I was listening to Moody Founder’s week on the radio yesterday morning (I love Moody’s Founder’s week). Francis Chan was speaking and told two stories that I loved.
Story One. Chan talked about a gang member who got saved and then baptized in his church yet disappeared a year later. A leader in the congregation noticed and sought him out and asked “What happened?” He said “I had the wrong idea about what I thought church would be. I thought it would be like family, a different kind of family. See, when I was in the gangs, we hung together, watched each other’s backs, took care of each other, we committed to each other 24-7, not just two meetings a week. When I got here, it was like each one was on his own. There was just no reason for me to be here with these people.” Chan said this broke his heart. The gang was better at being the church than the church was at being the church.
Story Two: Chan met with the elders over this (I presume). They talked about their commitments to each other. They talked about the ways they were so radically independent of each other and tried so hard to maintain that independence. Each had their own insurance policies to take care of their families if they died. Each sought hard to take care of their own needs and never ask each other for help. They saw in themselves what this gang member saw in the congregaton. And they started to break it down and commit to each other. In the midst of praying they started to make commitments to each other. “I commit to take care of your kids if you die.” “What is mine is yours.” “They opened up their bank accounts.” “They sold their insurance policies gave some money away.” Chan said these commitments were not haphazard that night they prayed. They were commitments out of deep trust in God and that relationship borne out in their relationships one with another. Chan said they left that meeting that night with a feeling of awe like you read about in Acts – kinda like – “Whoah … that just felt like Christianity.”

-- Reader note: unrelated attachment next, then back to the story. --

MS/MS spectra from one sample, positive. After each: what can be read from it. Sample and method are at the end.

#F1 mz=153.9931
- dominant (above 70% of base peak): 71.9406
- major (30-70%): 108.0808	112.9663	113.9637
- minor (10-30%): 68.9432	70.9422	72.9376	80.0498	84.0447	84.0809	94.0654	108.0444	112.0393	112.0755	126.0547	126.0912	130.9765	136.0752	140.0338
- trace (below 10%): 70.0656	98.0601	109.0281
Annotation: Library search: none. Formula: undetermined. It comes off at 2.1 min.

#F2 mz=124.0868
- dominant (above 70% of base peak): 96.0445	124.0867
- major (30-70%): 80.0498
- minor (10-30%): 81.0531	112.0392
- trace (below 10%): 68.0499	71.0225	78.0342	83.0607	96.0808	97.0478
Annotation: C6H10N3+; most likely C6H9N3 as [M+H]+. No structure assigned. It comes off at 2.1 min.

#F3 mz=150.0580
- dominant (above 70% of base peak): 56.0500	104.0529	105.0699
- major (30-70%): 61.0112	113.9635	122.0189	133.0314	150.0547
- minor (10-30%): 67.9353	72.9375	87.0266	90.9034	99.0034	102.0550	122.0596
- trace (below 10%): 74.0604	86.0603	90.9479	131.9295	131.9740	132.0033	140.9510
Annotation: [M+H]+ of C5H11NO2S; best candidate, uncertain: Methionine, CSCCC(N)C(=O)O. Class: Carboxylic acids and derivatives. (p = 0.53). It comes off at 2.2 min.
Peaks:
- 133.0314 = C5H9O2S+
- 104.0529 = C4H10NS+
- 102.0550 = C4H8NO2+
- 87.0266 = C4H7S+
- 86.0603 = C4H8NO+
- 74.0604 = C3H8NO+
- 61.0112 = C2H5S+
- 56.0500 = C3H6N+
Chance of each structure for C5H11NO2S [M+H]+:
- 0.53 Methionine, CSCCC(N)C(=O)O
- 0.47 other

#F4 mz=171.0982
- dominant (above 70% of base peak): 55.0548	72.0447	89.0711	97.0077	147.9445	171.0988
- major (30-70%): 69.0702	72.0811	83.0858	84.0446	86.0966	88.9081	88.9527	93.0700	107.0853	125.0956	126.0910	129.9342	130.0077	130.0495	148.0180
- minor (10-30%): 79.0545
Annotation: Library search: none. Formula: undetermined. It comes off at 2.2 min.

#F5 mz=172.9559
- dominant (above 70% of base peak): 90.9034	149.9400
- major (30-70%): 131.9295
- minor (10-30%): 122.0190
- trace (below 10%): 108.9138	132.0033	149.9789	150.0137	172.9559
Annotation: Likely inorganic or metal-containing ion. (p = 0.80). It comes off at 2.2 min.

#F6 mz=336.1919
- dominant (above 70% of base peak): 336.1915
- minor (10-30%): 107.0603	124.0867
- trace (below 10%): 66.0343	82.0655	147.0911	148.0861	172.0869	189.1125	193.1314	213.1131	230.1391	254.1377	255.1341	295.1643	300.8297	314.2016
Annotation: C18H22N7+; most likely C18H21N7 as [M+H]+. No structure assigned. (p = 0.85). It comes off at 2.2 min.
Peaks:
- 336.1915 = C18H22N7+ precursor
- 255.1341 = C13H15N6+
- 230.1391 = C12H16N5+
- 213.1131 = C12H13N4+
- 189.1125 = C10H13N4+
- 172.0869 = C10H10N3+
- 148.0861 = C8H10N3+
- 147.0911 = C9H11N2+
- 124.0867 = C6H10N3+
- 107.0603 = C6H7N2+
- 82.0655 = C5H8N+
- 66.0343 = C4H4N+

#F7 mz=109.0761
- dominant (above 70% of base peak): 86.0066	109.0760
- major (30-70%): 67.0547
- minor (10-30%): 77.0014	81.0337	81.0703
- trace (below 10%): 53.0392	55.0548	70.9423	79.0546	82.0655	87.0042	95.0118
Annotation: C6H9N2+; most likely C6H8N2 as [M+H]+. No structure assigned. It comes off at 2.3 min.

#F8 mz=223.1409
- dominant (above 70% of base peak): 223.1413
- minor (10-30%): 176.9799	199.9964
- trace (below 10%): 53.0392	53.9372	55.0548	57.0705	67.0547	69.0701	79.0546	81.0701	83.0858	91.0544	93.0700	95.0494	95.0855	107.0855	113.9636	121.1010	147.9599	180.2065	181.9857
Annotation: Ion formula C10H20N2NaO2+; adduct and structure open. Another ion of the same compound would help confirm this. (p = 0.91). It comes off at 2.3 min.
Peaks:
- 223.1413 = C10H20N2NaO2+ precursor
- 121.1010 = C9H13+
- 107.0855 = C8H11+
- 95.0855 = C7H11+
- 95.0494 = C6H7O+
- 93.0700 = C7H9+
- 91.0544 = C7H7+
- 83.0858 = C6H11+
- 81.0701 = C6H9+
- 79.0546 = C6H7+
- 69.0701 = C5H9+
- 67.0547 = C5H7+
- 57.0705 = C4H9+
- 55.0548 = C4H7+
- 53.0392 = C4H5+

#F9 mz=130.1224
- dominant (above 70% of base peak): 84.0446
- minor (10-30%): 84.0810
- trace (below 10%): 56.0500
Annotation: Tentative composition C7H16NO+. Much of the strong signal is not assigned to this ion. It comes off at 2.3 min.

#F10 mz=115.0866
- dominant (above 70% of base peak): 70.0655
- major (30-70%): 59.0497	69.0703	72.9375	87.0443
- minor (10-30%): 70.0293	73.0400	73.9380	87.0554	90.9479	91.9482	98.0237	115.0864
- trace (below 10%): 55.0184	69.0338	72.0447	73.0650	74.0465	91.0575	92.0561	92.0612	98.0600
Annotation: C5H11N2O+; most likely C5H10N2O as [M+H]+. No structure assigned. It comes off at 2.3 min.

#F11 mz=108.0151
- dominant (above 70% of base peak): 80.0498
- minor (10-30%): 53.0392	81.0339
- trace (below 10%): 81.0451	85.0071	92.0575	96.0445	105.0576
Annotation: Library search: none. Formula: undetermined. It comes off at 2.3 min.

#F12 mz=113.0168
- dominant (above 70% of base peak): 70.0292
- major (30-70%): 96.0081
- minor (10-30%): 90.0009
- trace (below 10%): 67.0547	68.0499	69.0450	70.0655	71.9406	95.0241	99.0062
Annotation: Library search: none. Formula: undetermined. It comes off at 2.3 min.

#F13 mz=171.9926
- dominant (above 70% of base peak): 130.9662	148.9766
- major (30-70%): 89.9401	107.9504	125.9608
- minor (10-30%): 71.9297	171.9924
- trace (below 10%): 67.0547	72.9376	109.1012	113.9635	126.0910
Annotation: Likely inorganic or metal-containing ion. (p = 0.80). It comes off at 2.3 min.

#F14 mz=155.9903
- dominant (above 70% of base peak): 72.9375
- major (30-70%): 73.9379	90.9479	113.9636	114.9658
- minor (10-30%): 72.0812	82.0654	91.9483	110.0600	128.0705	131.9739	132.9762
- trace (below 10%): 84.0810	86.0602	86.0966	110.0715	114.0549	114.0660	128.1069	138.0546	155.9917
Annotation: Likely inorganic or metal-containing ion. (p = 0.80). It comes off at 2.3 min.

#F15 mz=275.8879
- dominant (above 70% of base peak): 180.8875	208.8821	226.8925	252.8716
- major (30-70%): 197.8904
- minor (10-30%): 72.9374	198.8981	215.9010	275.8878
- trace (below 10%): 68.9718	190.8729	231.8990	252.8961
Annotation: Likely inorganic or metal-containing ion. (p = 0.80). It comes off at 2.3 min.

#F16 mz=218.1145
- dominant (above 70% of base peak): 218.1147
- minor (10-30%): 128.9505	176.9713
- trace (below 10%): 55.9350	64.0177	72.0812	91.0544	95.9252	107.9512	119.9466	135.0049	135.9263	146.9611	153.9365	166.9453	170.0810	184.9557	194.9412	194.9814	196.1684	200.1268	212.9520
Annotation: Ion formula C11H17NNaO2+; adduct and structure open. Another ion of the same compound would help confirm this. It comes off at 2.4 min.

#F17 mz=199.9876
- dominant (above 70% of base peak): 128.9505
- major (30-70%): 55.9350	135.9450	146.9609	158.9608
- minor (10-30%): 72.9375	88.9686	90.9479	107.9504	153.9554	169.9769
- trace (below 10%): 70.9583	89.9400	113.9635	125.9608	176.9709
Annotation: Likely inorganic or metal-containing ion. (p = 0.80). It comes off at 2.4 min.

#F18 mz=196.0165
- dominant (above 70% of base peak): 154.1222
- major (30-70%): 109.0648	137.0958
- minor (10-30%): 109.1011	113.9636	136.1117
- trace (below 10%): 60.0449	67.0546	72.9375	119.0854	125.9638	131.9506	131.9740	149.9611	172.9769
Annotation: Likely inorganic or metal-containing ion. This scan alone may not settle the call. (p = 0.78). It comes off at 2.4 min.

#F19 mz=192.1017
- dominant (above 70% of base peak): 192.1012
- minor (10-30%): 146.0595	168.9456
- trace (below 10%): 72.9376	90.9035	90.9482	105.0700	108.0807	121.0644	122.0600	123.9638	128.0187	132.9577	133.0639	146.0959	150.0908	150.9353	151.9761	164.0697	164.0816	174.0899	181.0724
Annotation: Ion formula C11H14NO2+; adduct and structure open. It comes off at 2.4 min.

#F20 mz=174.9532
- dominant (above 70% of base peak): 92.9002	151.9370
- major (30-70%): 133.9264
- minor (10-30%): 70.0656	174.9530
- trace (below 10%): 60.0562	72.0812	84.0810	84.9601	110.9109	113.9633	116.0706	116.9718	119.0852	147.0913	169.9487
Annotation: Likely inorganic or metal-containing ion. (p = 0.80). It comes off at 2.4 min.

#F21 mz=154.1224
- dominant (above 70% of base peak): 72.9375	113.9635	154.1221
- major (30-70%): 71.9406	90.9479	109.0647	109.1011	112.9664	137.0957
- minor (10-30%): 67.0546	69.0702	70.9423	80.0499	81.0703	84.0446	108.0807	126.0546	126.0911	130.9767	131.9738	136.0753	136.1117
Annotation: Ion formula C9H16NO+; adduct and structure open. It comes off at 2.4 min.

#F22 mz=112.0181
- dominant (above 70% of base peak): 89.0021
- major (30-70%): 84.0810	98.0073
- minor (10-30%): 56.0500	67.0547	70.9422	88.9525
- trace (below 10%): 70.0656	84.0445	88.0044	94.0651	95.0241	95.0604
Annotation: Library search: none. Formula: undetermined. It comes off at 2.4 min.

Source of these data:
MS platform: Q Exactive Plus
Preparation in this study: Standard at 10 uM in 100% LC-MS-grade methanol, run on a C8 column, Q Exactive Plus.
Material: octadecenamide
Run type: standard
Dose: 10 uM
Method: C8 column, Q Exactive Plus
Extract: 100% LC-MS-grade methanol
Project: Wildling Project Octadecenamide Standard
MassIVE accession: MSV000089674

I don’t know Chan or his church although I’ve run into him at times. But I commend what I heard in this sermon and I ask a question I’ve asked for many years in the last two church communities I have served: is this kind of commitment to koinania possible in our time?
Forgive me if I go off on this again, but I really do think this is central: Given the ways we are influenced by capitalism and the way we let it reign in so many areas of our lives, is this kind of koinania possible in our times? I get chastised whenever I try to show how capitalism shapes Christians into being pagans. Many of my evangelical friends, automatically assume I am espousing socialism as a social system that is better than capitalism. Sorry, I am not doing that. Instead I am showing how this system shapes us into a spiritual formation that disables us from being Christians. Chan’s illustration of life insurance illustrates my point. Many of us have sat down with an insurance broker and watched him/her outline on an excel sheet how much we will accumulate if we contribute so much. We then hear the words and if we “want to maintain our lifestyle” when we retire we will need some sort of outrageous number of dollars of life insurance. Then this person walks off in disgust if we dare question these “scientific expert” projections. But right there, as we listen, we are all being shaped by the powers to be independent, do not trust anyone else, and be responsible, and maintain a lifestyle you never needed in the first place. This in turns shuts us off from one another, and keeps us working harder and longer and keeping more of our money so we can pay these insurance premiums. We lose our capacity to be dependent upon one another and to give time and money to His Mission. This is one good example of how capitalism shapes and forms our lives into being pagans.
I have no desire to get rid of all insurance (I still recommend car insurance). Our church requires health insurance of some kind to work at our church although there are Christian coop’s now that embody the idea of sharing our medical burdens much better than insurance companies (who got the idea from Christian coop’s in the first place). I do wonder however if we can ever come together in these incredible ways (hinted at by Chan’s sermon) to find the blessings that come in koinania. Or has capitalism done us in. Better yet, perhaps now that capitalism as we once knew it is unraveling, these days might be coming sooner than we think.
Blessings, and if you want to listen to Chan at Moody, here’s the link.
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